This Neo-Renaissance style dining room set, stamped by Paul Mazaroz, is made up of fifteen pieces including:
- A large dresser with beveled glass doors and putti decoration. H. 303 cm; W. 201 cm; D. 60 cm (119 x 79 x 23.5 in).
- An oval-shaped table with putti riding dolphins. L. 145 cm; W. 123 cm; H. 73 cm (57 x 48.4 x 28.7 in) and five 50 cm-large extensions. The initials “EF” at the center of the table are made of Thin dark Belgium black marble marquetry, malachite, lapis lazuli, red antic marble, and Sienna yellow marble.
- A serving table. H. 95 cm; W. 97 cm; D. 50 cm (37.4 x 38.2 x 19.7 in).
- Twelve chairs without padding.
The furniture is made of walnut with bronze ornaments. The Bacchus medallion on the dresser is gold-plated. Signature of Ferdinand Barbedienne on the bronzes.
Paul Mazaroz was a sculptor who began his career working for Ribailler in the 1850's. At the World's Fair of 1855, Mazaroz exhibited several pieces of furniture himself. At this point, his success and popularity started to grow, particularly at the World Fairs of 1867 and 1878 where he won silver medals. The Mazaroz firm disappeared in 1890.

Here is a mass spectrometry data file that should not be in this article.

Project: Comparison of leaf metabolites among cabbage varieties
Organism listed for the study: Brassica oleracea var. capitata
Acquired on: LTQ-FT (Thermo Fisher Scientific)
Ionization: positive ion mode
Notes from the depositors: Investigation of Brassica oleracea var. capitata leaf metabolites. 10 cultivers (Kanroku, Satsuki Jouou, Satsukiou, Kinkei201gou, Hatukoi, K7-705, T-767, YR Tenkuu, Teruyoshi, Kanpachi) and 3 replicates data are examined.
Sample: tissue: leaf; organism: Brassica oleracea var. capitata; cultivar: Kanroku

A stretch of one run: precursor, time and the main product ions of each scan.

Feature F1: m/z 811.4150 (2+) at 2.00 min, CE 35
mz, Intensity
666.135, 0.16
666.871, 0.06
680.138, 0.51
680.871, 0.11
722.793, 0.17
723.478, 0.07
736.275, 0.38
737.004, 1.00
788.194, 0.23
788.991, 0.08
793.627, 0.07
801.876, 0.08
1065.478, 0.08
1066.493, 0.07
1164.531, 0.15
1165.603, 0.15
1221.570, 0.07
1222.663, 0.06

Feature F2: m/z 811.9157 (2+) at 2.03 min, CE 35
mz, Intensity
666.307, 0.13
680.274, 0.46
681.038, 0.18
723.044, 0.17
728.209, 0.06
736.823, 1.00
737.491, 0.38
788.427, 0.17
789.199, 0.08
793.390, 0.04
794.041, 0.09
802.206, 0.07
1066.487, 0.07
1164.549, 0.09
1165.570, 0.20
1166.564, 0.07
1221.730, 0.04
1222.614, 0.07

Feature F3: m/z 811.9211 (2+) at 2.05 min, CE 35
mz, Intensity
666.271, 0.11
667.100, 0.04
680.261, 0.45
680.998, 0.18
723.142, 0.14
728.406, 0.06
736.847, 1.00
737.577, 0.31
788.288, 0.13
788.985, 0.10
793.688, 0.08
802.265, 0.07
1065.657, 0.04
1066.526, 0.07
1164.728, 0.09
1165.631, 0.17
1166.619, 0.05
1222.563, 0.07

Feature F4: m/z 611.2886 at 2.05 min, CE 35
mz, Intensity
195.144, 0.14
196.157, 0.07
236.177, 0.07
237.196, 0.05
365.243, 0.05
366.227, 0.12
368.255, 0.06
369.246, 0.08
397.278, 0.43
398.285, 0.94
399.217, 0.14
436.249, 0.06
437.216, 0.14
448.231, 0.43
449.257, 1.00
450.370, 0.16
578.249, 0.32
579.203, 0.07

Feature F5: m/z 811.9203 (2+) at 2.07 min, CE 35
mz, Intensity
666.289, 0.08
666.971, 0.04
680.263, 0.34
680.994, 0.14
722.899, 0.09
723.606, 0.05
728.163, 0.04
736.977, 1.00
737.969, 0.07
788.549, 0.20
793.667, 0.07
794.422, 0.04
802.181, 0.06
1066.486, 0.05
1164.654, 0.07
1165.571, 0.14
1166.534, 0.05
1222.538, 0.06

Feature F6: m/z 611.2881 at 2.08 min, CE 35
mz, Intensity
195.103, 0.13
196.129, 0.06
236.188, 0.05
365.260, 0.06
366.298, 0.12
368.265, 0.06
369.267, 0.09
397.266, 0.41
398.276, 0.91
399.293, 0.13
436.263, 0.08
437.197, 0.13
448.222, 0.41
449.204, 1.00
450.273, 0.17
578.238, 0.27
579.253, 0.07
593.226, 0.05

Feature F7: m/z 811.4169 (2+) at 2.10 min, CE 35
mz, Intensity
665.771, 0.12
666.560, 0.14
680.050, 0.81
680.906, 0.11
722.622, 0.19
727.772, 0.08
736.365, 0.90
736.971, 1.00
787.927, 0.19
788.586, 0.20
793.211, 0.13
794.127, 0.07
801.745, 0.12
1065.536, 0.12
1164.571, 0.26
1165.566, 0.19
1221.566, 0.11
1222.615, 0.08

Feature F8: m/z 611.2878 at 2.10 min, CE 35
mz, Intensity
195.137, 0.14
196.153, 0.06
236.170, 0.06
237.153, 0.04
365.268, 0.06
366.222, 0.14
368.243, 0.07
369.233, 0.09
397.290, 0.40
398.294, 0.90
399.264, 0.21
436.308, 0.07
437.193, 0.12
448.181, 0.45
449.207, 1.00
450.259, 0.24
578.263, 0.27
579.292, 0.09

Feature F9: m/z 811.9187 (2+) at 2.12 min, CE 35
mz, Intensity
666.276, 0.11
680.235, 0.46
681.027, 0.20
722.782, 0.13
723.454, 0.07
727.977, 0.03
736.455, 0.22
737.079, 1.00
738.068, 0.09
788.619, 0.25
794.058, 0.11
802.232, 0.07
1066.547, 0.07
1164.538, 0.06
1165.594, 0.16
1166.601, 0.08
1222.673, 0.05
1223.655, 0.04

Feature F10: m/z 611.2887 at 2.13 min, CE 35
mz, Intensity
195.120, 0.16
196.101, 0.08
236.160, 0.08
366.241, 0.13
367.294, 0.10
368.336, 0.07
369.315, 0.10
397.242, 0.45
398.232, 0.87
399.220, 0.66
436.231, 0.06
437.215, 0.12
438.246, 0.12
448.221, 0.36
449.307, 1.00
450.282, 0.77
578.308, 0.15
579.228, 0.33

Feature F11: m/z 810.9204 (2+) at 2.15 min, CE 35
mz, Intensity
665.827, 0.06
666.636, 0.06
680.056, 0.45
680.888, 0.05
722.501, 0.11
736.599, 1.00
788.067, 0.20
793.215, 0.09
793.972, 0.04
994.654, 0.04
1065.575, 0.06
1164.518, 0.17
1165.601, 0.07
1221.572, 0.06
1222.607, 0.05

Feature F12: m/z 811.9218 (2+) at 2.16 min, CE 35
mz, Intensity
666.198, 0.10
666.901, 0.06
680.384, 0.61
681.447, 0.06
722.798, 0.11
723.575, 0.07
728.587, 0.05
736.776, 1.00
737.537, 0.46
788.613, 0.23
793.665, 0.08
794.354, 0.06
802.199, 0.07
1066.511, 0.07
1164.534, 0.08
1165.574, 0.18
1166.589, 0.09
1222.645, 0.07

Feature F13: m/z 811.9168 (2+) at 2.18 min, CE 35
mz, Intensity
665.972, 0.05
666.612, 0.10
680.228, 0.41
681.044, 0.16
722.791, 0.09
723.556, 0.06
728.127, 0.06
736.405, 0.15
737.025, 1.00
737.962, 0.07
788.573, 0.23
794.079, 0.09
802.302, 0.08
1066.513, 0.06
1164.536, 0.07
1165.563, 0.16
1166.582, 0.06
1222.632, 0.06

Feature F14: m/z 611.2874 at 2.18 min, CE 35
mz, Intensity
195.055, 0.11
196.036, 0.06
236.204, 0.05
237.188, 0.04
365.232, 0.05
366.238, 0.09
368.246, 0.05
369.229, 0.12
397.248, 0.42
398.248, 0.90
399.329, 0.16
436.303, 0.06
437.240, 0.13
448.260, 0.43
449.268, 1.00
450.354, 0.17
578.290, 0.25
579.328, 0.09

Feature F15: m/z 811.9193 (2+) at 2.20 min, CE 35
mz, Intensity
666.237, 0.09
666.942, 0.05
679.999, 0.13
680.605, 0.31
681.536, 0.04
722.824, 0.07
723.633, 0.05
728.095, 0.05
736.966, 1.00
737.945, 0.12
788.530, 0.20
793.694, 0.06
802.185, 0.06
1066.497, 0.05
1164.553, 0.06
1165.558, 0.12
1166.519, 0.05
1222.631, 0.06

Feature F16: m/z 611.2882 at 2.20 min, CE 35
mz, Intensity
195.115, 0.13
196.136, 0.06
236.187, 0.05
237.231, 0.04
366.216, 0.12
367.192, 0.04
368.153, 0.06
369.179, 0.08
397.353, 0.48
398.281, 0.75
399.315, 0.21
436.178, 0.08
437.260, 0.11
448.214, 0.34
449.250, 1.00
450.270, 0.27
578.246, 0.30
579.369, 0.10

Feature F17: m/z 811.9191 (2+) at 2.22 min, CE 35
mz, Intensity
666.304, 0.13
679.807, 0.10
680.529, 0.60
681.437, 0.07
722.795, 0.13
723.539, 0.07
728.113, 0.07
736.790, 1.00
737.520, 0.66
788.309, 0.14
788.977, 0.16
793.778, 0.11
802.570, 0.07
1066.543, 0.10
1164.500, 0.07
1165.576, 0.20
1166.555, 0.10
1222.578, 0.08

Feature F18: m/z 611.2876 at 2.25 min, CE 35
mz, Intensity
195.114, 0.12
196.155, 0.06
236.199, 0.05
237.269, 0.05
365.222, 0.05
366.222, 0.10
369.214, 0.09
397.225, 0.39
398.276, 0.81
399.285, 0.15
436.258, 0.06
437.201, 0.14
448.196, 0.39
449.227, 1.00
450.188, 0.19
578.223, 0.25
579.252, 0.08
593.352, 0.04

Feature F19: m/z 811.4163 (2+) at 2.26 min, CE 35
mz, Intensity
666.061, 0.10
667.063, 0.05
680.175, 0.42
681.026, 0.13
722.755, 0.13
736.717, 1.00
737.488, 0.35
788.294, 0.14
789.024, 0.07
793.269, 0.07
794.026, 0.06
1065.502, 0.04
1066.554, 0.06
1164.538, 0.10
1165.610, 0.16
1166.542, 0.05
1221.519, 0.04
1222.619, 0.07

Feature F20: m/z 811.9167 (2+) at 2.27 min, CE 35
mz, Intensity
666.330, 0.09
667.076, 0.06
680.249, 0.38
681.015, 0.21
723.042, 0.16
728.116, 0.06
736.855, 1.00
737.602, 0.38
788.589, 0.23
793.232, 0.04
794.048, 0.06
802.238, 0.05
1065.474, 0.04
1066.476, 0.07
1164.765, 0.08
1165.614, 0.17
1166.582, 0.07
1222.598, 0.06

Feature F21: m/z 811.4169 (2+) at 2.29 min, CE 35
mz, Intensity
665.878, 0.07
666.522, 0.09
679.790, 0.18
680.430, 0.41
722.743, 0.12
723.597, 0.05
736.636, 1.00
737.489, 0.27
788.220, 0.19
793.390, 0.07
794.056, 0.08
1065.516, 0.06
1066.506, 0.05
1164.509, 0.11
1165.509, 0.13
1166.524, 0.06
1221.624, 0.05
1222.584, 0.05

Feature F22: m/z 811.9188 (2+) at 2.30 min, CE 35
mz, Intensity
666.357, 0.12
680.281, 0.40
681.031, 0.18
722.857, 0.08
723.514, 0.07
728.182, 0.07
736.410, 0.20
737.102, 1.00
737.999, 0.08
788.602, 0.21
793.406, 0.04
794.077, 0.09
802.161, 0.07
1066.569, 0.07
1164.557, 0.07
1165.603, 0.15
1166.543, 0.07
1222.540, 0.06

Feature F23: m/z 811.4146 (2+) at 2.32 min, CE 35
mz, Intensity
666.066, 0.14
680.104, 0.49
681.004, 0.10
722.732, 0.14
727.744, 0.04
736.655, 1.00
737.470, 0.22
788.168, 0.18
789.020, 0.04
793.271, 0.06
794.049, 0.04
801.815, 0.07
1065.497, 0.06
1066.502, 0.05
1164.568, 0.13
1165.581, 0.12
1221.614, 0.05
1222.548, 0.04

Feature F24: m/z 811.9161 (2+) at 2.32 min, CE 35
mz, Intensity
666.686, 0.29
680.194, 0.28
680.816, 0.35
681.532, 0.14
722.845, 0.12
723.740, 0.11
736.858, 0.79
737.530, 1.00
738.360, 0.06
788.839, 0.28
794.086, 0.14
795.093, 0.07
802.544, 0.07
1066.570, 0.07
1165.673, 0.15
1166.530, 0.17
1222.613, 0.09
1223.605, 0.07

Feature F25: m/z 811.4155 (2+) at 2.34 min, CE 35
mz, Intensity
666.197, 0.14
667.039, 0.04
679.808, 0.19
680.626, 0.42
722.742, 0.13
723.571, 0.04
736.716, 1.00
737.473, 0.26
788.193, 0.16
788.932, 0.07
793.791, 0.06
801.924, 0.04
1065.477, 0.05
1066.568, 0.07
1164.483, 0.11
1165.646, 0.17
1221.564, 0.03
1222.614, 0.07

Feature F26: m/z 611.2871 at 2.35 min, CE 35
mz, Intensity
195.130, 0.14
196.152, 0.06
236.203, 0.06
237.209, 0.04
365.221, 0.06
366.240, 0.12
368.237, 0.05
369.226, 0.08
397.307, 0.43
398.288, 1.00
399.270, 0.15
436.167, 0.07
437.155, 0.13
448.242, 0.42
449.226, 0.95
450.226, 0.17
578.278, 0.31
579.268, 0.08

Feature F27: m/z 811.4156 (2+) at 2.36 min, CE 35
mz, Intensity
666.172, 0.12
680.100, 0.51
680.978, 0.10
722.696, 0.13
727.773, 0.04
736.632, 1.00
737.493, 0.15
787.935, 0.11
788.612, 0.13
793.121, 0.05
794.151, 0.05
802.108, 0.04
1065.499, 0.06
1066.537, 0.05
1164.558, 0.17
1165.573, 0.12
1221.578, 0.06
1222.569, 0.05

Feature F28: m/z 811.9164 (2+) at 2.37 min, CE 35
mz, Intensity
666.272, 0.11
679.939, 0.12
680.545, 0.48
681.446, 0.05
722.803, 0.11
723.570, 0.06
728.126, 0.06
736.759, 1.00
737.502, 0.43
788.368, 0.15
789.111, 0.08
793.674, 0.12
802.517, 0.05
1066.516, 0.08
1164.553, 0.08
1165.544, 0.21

This dining room is inspired by neo-Renaissance trends. The 19th century is known as the century of “eclecticism” in decorative arts, during which artistic styles from past centuries were rediscovered and mixed together to create original objects, furnishings, and monuments. Certain styles are particularly historicist, like the “neo-Gothic” style, the “neoclassical” style, and the “neo-Renaissance” style. The Paris Hôtel de Ville (town hall) is a prime example of French neo-Renaissance architecture.
Paul Mazaroz mainly produced furnishings inspired by the Renaissance, like for this dining room. The angular shape of the dresser and its mannerist low-relief figures, the leafy motifs and putti are all Renaissance-inspired.